I look forward to the holiday season every year. This season was always magical for me as a child and each year I'm determined to make it just as wonderful for my own children.
Like most moms, I have the best of intentions when it comes to decking the halls at Christmas time, yet no idea turns out the way it looks on Pinterest and I find myself making the same unfortunate, rookie mistakes every single year. This is why I can practically bank on the fact that these disasters will surely happen to me this holiday season:
1. I will eat my body weight in the fudge I intended to give to my children’s teachers.
2. My kid will ask Santa for the one item that is sold out all over the entire universe, so I will have to convince him to "update" Santa via letter since he already told him at the mall that he has changed his mind to a much "better" (i.e. accessible) choice.
3. I will have hopes of taking a magical family portrait at a tree farm to send out in my holiday cards but will end up snapping a last-minute photo on my phone of my kids standing by the green(ish) tree in the Walgreens parking lot that one time we had frozen rain, and have 500 cards printed in one hour only to distribute approximately 20 of them.
4. I will spend $67 to make gingerbread houses that no one will eat and leave my house looking like a crime scene when we could have bought one for $11.99 at Winco.
5. I sign us up to buy a gift for a less fortunate child through a wonderful charity and bring my children to the store to have them help choose the present to teach them that the “gift of giving” is really what Christmas is about. After 30 minutes of begging in the toy aisles at Target and patiently reminding them that this gift is NOT for them, I will drag my children out of the store while threatening to throw away all of their existing toys and return all their future presents.
6. I will bribe my husband with treats and favors as well as tears and guilt trips to have him agree to wear matching holiday pajamas on Christmas morning, only to have my baby blowout in hers before photo documentation can occur.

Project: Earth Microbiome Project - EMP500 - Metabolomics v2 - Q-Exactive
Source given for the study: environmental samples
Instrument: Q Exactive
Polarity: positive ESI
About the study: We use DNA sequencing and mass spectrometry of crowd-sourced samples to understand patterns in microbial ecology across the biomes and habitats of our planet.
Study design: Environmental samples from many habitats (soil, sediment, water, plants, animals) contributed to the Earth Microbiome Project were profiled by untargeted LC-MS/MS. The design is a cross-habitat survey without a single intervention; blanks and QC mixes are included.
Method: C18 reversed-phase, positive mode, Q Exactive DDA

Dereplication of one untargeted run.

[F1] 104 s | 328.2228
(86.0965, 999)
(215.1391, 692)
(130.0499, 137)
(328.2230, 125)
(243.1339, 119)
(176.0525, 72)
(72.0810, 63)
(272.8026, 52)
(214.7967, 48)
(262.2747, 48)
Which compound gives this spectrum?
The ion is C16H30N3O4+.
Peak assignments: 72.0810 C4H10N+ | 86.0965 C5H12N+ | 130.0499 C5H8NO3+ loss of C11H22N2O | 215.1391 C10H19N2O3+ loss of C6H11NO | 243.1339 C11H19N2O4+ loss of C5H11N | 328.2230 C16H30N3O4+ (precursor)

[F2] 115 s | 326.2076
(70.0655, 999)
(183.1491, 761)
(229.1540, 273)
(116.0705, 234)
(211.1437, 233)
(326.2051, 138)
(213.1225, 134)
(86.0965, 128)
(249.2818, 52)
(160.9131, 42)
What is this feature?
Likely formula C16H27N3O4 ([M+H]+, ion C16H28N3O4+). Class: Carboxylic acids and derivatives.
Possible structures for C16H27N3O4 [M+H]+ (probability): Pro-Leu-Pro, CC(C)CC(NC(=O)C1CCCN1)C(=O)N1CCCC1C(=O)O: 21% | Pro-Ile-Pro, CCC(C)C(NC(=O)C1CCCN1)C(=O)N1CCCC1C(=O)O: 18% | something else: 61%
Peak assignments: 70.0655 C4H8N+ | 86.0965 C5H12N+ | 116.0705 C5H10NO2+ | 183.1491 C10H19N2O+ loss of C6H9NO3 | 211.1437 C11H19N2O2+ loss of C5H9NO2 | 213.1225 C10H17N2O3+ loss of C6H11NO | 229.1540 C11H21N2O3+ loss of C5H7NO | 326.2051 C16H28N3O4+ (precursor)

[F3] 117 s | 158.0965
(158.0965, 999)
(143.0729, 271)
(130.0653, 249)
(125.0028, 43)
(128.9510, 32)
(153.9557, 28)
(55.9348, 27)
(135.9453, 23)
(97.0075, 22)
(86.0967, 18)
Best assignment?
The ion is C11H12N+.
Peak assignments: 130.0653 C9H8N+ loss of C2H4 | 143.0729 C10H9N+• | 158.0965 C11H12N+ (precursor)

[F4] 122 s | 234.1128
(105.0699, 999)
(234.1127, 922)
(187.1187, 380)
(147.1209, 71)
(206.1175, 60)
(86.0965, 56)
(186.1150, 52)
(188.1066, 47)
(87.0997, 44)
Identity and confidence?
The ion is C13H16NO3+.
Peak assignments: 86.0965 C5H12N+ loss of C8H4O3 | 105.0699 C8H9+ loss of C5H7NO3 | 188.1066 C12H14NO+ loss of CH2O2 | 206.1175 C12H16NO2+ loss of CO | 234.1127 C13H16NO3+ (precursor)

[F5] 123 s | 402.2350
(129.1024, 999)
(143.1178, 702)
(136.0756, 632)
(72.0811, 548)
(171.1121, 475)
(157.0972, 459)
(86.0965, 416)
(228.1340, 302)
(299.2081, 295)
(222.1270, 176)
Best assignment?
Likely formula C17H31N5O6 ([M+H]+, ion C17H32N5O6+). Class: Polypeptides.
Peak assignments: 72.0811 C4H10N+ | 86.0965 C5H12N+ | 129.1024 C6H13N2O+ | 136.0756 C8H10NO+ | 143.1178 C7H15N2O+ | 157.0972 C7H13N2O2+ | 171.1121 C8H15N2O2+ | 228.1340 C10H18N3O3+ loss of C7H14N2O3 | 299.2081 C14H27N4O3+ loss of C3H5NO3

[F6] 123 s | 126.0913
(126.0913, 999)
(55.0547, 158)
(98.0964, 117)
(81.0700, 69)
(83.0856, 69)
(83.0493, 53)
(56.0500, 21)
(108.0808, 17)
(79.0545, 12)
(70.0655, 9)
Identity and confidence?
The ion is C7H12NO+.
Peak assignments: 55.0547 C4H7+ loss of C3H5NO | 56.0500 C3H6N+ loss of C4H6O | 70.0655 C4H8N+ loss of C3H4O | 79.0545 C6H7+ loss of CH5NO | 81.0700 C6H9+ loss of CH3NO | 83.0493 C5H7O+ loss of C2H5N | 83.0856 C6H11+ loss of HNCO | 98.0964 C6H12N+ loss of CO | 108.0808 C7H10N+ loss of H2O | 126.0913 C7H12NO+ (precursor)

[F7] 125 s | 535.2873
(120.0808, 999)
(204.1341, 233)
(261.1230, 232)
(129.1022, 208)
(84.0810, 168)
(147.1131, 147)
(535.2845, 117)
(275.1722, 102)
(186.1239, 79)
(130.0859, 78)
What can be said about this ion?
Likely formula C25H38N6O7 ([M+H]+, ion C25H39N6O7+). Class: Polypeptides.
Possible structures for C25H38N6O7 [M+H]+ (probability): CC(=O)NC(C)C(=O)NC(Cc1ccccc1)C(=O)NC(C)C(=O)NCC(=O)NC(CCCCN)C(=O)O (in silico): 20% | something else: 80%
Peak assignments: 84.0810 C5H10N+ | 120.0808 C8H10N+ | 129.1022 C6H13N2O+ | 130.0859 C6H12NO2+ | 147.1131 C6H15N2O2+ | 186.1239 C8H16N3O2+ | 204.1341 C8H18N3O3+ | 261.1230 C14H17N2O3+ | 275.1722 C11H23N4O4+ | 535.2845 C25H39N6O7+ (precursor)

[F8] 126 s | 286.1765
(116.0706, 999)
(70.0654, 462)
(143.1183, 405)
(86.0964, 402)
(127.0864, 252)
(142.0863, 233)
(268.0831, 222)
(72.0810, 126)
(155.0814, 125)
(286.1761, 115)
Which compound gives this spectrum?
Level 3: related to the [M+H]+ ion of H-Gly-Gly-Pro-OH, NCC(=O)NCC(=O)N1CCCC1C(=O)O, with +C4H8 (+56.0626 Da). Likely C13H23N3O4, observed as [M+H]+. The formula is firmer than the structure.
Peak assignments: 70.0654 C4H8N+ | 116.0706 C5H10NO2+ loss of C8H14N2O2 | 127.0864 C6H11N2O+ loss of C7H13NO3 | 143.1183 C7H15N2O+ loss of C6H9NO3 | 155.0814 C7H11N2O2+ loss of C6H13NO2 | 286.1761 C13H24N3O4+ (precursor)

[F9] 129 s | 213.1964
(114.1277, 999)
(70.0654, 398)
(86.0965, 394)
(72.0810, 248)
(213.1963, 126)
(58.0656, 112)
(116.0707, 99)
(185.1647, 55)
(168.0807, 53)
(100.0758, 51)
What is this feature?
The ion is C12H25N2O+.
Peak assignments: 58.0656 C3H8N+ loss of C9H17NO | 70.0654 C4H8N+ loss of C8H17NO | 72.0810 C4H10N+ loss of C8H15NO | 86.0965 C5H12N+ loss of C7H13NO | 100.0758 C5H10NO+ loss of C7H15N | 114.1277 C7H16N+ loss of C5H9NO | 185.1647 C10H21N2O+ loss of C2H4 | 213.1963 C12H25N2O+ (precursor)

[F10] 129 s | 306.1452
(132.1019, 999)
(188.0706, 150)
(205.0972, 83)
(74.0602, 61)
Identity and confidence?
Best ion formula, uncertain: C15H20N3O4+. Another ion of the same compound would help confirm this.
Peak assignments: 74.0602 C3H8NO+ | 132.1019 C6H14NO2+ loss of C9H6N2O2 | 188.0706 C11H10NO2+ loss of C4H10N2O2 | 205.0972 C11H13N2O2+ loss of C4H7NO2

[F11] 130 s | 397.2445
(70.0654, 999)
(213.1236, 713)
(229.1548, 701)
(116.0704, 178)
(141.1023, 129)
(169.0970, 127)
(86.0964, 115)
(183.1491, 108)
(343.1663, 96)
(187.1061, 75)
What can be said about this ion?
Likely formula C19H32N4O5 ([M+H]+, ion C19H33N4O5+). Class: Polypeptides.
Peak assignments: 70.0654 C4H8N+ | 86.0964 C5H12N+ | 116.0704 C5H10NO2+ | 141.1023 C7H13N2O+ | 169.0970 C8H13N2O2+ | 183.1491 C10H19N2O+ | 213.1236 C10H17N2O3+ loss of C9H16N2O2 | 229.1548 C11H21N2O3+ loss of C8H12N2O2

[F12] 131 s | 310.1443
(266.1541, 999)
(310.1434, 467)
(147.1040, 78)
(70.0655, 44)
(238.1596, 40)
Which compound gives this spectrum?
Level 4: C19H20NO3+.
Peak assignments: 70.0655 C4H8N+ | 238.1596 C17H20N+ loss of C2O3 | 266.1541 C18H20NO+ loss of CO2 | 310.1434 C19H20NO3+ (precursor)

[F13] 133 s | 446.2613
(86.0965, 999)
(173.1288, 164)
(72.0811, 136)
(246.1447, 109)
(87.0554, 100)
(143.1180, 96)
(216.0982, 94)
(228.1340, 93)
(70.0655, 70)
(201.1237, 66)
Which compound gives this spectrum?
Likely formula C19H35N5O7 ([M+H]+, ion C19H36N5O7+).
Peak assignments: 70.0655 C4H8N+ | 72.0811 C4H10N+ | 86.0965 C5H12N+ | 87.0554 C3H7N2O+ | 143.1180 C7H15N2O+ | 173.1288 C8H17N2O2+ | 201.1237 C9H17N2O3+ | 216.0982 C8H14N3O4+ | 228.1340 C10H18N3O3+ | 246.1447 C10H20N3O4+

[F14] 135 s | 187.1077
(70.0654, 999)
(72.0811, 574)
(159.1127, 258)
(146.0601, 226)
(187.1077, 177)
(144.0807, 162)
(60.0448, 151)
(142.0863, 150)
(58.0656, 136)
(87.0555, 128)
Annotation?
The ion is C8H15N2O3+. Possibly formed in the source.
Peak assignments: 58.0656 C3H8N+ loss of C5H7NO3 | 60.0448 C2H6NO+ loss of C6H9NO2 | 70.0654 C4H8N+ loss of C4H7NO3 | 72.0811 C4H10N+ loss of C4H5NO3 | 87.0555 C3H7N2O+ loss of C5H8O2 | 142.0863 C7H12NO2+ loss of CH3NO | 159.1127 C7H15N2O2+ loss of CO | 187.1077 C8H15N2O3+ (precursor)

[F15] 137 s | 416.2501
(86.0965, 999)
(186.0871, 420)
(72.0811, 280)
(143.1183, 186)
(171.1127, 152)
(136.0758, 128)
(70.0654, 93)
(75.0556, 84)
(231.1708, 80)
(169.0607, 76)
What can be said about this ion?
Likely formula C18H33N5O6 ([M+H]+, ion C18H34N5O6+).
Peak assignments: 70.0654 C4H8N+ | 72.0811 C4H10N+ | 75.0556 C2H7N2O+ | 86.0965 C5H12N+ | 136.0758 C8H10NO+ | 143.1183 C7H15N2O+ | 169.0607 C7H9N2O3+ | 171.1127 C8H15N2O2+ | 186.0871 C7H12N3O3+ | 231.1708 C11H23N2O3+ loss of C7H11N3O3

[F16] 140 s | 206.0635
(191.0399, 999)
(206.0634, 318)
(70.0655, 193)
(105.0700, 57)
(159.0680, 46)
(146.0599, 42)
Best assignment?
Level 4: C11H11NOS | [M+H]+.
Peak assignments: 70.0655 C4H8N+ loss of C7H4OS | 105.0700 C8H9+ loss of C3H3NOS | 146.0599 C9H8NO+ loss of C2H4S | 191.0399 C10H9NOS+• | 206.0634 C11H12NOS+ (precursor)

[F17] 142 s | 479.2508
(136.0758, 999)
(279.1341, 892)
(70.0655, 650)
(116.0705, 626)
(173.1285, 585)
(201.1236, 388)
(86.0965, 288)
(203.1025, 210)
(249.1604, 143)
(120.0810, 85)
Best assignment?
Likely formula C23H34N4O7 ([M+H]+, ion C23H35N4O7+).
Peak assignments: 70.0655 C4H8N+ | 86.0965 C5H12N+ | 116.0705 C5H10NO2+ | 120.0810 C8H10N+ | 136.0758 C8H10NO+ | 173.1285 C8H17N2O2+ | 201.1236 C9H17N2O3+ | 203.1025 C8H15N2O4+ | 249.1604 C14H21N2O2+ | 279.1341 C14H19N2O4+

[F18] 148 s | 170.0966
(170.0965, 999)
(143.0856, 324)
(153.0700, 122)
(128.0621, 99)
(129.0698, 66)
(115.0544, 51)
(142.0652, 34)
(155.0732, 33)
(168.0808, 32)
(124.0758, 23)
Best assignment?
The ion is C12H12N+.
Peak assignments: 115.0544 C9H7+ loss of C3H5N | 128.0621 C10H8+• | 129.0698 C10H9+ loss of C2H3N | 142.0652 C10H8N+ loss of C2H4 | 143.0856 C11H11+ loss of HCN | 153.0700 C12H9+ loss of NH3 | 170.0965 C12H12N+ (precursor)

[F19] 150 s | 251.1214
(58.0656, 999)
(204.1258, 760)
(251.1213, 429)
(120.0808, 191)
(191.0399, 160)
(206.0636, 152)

7. I will feel vastly inadequate when I receive Christmas letters from vague friends and relatives that make their lives out to be a perfect mix of dazzling family outings and magical vacations combined with the humble brag of what their “gifted” children are up to these days.
I will run out of time to get my in-laws the meaningful present I’d been wracking my brain over and end up sending them a gift printed from the online Walmart “Photo Gifts” menu.
8. Christmas morning will be ruined because I forgot to purchase the 26 C batteries necessary to make the new toy function.
9. I will stuff my body into the sausage casings that are Spanx so that my curves are smooth for our Christmas Eve party but have to sneak off to the bathroom and roll them off after my third helping of pecan pie that I washed down with a glass of eggnog.
10. In a momentary lapse of judgment, I will opt in to the office Secret Santa gift exchange and wind up drawing that one guy who I pass in the hall once a week whose name I can never remember is either Justin or Jaren.
11. I will spend the better part of a Saturday in line at the mall for my children to get their photo taken with Santa and spend $47 on a picture of my daughter screaming and my son with his mouth wide open, not willing to pause as he verbally recites every item on his Christmas list to the Big Guy.
12. In an attempt to make the holidays more magical (and remind my offspring to behave), I will creatively hide the Elf on a Shelf in a place that freaks my kids out to the core, and then remember why we ditched this guy last year.
13. I will drop more money than I spend on a new pair of boots to buy a cute “ugly” Christmas sweater to wear to my staff Christmas party.
14. I will run out of time to get my in-laws the meaningful present I’d been racking my brain over and end up sending them a gift printed from the online Walmart “Photo Gifts” menu.
15. I will plan my perfect night of staying up late with wine and holiday movies to wrap all the presents and wake up three Hallmark movies later with the scissors dangerously close to my left eye and tape in my hair.
While I know this Christmas will be anything but perfect, I will continue to try my best to deck the halls and jingle the bells with all the enthusiasm I can muster—and pray that my kids remember the magic and forget the imperfections.